So, three cheers for the small, friendly, and highly professional Blackbird Bistro in West Seattle. Their tagline is "local, seasonal & organic flavors" and that pretty much described what we ate, from tasty greens in subtle dressings to manila clams in a nice reduction of butter and proscuitto to a steak with seasoned potatoes. Everything tasted fresh and subtle, including the desserts: vanilla bean ice cream (me) and creme brulee (Zorg).

    The Blackbird is mid-size and spacious. Even when it was full (by 6:30 on a Friday evening) the buzz of conversation was not overwhelming. Much of the seating is in high-backed booths, which enhances the sense of relative privacy.

    Top marks go to the friendly Blackbird staff, who seemed genuinely interested in how we were doing. They weren't at all put off when our party of four didn't all arrive at the same time. When I remarked that the espresso-infused vodka cocktail garnished with coffee beans I'd ordered was, well, a bit overwhelming, our waitperson offered (twice!) to replace it with a less powerful cocktail. I had to reassure her that it was not a problem.

    We certainly have our share of trendy new bistros here in Ballard, but I like the Blackbird Bistro better. The food is far superior to that of Dandelion (and less expensive), and Blackbird is more welcoming and less of a "scene" than the delicious but rather precious Volterra. Chalk one up for West Seattle.

    Thursday, April 20, 2006

    Contraltos vs. contractors

    Shortly after posting my previous entry about the loud contractors the next street over, I poked my head out the back door and heard...opera. Very loud opera.

    I realized that our neighbor Joe, who regaled trick-or-treaters with the Harry Potter score, and played The Messiah from his balcony on Christmas Eve, was addressing the construction din in his own special way.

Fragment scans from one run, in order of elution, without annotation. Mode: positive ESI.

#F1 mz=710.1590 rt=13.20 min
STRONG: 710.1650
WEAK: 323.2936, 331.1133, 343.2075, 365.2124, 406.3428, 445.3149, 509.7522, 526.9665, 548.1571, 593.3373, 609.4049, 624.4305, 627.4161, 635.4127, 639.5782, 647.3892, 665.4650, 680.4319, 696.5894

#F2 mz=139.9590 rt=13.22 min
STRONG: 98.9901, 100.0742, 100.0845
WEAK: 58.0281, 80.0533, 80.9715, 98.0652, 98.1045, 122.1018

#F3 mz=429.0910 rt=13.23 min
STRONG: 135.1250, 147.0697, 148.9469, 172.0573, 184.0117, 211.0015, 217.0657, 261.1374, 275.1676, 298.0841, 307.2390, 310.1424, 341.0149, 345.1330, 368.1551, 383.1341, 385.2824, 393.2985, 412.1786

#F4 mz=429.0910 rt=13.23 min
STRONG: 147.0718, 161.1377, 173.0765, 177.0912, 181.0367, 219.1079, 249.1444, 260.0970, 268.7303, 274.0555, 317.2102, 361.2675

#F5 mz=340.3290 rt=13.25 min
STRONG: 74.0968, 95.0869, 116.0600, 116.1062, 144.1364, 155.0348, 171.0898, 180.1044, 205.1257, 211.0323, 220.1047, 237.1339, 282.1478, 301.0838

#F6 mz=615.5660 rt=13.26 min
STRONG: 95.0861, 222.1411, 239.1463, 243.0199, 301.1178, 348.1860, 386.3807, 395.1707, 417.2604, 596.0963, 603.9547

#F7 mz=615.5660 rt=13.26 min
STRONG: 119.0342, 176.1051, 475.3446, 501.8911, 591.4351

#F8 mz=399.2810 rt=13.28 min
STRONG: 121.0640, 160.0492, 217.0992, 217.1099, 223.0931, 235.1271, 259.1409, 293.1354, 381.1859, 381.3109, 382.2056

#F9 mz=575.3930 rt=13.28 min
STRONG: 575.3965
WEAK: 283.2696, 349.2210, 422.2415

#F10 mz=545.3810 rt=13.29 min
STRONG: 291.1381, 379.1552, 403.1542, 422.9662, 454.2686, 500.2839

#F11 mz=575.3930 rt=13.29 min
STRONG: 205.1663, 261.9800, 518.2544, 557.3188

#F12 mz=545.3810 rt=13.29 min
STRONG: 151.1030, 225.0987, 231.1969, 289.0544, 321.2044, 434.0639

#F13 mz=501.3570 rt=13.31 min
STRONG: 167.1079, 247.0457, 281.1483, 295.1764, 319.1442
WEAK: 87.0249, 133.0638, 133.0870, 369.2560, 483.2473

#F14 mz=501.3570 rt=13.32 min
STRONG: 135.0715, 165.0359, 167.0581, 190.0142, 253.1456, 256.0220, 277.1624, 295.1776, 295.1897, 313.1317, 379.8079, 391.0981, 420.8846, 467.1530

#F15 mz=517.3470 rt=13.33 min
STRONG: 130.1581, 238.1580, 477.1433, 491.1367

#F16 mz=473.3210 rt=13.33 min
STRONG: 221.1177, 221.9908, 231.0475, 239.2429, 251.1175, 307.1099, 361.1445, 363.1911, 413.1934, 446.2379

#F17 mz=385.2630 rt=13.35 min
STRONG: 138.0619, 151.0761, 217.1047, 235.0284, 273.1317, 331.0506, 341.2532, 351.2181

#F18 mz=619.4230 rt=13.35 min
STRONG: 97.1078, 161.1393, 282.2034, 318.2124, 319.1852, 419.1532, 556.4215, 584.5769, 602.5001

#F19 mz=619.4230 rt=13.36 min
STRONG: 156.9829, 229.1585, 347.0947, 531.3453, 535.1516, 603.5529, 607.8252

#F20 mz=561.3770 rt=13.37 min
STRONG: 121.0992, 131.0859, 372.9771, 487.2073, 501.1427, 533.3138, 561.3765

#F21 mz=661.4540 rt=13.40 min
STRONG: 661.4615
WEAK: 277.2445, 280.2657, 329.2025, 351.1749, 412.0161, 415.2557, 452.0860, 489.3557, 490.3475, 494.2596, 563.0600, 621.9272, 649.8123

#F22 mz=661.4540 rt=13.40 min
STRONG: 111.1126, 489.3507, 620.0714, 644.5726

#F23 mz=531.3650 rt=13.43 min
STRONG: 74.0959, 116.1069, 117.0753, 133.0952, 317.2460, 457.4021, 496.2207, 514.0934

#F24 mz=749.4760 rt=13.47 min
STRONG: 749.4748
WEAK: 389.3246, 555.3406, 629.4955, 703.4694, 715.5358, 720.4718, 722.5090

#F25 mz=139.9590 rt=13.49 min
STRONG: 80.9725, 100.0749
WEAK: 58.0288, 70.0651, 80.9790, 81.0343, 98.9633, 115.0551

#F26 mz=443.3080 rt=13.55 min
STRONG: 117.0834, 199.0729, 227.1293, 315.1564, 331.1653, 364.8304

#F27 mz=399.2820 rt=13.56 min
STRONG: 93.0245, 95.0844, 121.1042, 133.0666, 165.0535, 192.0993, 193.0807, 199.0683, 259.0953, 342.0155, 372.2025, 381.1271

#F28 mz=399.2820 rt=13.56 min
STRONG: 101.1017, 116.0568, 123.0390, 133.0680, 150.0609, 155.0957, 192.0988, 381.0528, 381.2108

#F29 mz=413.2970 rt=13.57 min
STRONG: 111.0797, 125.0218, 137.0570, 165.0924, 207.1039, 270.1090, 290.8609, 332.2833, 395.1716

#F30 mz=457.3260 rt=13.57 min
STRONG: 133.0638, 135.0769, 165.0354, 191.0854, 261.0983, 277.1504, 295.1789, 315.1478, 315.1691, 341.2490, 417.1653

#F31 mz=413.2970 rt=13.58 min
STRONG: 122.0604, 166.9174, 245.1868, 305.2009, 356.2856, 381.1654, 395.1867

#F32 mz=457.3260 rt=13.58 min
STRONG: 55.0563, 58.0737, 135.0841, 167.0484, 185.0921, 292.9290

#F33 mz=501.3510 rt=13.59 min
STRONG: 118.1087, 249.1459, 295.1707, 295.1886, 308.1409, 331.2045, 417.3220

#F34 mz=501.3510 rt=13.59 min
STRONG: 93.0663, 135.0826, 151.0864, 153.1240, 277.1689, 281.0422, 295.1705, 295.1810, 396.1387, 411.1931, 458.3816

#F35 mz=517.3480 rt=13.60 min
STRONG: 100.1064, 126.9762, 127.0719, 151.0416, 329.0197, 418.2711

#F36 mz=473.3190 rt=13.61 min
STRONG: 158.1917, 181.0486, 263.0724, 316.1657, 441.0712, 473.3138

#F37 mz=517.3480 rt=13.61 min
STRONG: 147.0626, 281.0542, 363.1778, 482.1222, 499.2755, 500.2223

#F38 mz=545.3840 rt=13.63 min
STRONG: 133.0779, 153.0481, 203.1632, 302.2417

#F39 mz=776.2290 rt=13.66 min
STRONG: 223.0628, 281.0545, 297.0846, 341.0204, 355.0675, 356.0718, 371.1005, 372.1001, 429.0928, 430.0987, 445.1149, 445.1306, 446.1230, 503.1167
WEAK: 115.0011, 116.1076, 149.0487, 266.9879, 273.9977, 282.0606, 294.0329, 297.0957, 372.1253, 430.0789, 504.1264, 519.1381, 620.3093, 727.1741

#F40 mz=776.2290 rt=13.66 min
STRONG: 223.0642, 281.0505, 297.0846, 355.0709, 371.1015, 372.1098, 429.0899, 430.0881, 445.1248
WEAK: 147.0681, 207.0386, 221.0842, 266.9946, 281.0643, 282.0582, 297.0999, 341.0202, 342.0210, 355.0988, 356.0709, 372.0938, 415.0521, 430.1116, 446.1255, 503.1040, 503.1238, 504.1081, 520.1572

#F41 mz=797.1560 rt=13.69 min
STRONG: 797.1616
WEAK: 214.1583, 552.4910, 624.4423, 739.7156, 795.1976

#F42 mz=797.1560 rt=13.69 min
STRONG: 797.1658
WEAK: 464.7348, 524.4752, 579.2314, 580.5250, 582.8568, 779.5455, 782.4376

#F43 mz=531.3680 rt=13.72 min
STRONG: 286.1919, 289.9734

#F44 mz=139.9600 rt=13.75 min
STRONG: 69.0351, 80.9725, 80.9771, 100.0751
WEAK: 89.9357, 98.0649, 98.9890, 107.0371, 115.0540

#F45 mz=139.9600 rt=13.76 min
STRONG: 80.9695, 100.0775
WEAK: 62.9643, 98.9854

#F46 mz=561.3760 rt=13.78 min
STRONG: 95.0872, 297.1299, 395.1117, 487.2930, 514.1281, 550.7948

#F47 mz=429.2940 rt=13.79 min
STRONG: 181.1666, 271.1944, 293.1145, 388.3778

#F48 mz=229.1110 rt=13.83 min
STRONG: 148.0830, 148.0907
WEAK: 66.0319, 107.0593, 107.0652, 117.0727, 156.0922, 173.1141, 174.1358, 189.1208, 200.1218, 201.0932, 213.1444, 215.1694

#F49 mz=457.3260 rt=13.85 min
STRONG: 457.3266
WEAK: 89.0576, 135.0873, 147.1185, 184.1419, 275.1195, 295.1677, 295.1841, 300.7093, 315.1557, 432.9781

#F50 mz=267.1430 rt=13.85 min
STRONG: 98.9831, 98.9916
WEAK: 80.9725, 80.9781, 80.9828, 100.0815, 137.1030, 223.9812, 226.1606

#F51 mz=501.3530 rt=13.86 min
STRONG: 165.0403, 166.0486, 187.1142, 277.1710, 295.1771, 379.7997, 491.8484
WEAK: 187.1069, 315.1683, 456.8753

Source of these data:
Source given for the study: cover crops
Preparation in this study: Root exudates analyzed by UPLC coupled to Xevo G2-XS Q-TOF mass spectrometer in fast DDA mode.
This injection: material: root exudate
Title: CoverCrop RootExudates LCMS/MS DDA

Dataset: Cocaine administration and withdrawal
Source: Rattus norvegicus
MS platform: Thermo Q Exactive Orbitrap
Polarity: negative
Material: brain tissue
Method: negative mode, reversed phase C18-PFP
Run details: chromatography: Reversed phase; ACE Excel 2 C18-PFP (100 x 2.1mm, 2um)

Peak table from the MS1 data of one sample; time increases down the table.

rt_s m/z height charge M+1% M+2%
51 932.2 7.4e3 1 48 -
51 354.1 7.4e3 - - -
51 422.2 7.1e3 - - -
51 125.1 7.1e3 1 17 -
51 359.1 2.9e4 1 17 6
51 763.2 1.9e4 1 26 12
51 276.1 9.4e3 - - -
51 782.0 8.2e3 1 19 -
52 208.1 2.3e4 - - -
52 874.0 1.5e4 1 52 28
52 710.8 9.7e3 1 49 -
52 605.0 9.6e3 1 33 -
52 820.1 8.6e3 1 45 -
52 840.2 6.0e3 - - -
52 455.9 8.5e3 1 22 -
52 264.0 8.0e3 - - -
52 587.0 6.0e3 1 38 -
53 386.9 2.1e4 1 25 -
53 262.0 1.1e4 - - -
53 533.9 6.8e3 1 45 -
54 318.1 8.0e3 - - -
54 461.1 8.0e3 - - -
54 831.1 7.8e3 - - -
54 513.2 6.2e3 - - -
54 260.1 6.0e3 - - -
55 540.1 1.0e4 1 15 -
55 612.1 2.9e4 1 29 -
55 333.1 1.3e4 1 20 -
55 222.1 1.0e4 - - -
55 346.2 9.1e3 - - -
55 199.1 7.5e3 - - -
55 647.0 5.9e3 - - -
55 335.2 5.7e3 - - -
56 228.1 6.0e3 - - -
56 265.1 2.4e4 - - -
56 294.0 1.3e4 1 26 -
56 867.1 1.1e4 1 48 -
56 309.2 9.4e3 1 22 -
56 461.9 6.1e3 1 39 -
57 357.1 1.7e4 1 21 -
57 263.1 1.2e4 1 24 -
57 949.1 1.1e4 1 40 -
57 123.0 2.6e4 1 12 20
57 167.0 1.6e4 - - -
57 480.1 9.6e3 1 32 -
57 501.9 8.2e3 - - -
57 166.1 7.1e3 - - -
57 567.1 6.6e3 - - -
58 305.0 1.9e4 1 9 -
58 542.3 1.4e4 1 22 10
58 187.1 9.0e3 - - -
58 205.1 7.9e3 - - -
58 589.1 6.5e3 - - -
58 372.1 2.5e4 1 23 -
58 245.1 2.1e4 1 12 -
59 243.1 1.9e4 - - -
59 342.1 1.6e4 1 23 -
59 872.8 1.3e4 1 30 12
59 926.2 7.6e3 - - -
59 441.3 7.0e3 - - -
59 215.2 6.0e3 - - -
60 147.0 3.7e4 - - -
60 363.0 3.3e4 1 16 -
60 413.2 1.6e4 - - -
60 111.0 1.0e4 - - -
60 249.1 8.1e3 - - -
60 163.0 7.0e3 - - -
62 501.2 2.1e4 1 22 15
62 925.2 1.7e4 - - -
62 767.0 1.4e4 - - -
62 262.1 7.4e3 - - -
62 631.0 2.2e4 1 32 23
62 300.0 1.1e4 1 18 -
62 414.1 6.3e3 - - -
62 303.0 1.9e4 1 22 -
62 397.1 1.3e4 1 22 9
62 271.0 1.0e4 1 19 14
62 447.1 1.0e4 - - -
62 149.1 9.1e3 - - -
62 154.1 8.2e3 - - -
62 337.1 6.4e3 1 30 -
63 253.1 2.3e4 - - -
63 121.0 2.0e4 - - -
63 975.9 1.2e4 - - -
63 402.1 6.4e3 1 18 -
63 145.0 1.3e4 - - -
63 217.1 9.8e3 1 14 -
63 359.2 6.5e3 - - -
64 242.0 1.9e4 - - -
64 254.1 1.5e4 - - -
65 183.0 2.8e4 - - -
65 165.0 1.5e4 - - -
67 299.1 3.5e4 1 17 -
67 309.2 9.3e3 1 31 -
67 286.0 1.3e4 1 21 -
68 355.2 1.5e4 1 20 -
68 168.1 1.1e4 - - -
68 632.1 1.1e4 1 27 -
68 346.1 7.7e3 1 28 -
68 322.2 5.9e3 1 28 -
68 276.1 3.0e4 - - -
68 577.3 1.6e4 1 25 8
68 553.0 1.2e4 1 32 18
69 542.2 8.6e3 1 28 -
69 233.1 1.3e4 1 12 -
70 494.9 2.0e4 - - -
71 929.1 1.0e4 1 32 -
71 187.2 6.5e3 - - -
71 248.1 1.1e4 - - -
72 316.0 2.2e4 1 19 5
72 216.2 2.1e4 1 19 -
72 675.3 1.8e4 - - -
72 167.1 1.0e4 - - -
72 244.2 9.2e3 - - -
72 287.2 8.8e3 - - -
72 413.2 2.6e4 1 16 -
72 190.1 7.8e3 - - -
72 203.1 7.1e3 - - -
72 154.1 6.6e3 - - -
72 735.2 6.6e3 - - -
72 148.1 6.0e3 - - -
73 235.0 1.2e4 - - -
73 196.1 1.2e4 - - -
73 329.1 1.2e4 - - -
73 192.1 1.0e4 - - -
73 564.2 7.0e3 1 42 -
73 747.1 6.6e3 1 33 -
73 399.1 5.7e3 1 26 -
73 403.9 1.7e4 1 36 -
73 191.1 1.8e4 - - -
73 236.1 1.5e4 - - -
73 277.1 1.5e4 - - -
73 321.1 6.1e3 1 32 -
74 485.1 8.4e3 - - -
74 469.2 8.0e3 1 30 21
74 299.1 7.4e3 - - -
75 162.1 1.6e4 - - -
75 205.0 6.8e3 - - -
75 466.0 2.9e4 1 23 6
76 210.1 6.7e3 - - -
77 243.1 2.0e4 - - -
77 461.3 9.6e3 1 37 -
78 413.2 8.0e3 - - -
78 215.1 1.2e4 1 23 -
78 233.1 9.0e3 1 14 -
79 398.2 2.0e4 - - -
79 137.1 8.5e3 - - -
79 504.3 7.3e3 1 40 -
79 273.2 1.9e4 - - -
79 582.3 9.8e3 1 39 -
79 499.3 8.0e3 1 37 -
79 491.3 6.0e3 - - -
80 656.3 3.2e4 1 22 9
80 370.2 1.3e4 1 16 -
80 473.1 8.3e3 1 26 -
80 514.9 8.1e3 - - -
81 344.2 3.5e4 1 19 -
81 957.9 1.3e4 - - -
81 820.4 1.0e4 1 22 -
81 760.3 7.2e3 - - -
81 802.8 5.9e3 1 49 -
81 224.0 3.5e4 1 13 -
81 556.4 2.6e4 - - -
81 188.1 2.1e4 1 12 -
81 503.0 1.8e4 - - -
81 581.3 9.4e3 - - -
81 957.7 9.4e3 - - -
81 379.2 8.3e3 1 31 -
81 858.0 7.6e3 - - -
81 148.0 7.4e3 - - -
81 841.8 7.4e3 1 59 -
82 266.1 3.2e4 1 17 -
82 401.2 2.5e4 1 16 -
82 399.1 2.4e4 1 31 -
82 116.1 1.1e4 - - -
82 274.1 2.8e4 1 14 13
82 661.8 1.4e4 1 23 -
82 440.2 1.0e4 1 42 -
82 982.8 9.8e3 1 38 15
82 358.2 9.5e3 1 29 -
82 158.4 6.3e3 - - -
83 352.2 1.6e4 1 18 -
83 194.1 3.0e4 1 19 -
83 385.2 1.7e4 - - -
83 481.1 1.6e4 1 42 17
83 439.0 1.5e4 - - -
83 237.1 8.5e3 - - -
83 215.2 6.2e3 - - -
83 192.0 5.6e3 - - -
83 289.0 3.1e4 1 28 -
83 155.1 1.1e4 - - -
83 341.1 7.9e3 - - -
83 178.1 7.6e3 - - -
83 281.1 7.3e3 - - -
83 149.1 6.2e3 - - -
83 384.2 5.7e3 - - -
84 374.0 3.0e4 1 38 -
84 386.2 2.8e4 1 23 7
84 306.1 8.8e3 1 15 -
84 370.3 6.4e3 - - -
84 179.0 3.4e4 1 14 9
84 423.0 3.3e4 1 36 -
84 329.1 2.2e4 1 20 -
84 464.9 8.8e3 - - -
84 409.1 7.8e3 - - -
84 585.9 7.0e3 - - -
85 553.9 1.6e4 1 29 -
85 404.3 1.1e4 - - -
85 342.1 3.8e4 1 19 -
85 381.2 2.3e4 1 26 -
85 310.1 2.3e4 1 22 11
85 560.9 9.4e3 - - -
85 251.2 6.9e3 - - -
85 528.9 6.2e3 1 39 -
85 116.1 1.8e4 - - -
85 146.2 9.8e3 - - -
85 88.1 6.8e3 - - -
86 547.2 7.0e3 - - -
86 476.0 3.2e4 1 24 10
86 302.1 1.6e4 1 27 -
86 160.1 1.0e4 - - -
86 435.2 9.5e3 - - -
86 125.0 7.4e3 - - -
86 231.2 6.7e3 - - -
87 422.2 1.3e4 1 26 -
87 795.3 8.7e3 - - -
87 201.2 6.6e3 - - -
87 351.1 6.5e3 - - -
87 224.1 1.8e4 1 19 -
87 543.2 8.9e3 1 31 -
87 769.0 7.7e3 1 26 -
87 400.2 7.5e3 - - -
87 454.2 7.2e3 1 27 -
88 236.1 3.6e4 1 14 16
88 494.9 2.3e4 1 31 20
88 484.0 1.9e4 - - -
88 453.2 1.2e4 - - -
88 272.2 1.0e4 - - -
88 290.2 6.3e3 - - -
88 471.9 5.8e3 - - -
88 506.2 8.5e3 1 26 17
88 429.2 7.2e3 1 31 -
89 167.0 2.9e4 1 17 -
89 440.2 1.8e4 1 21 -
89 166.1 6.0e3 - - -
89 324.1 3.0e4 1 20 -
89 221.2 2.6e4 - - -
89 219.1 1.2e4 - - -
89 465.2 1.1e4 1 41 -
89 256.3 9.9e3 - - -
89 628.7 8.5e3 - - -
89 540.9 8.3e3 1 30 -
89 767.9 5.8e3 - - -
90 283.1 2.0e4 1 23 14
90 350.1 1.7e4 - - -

Unfortunately, a few minutes later the contractors cranked up a deafening rock radio station. When I drove by to run errands, I noticed that the remodel has reached the siding stage (cheap alumnum siding — ugh). Things should be getting quieter as they move to the interior phase of the project.

    Who's squawking now?

    A 2002 article in The Seattle Weekly described our neighborhood, Sunset Hill in far western Ballard, like this: "It's quiet: By day, seagulls squawk, starlings jabber, and crows forewarn; at night, the sea lions bark from Shilshole Bay."


    I stepped out onto our back patio at 10 this morning to have a cup of tea and study a book on herb gardens and was greeted by what have become the new sounds of Sunset Hill: The screeching of power saws and the pounding of nail guns. On the street behind us, a developer is raising a small house three storys in the air to create a megamansion with view. Welcome to Ground Zero of the "Supersize Me" housing movement infecting 34th Avenue NW.

    Move over, seagulls -- I'm squawking too.

    Tuesday, April 18, 2006

    And now, for something a little different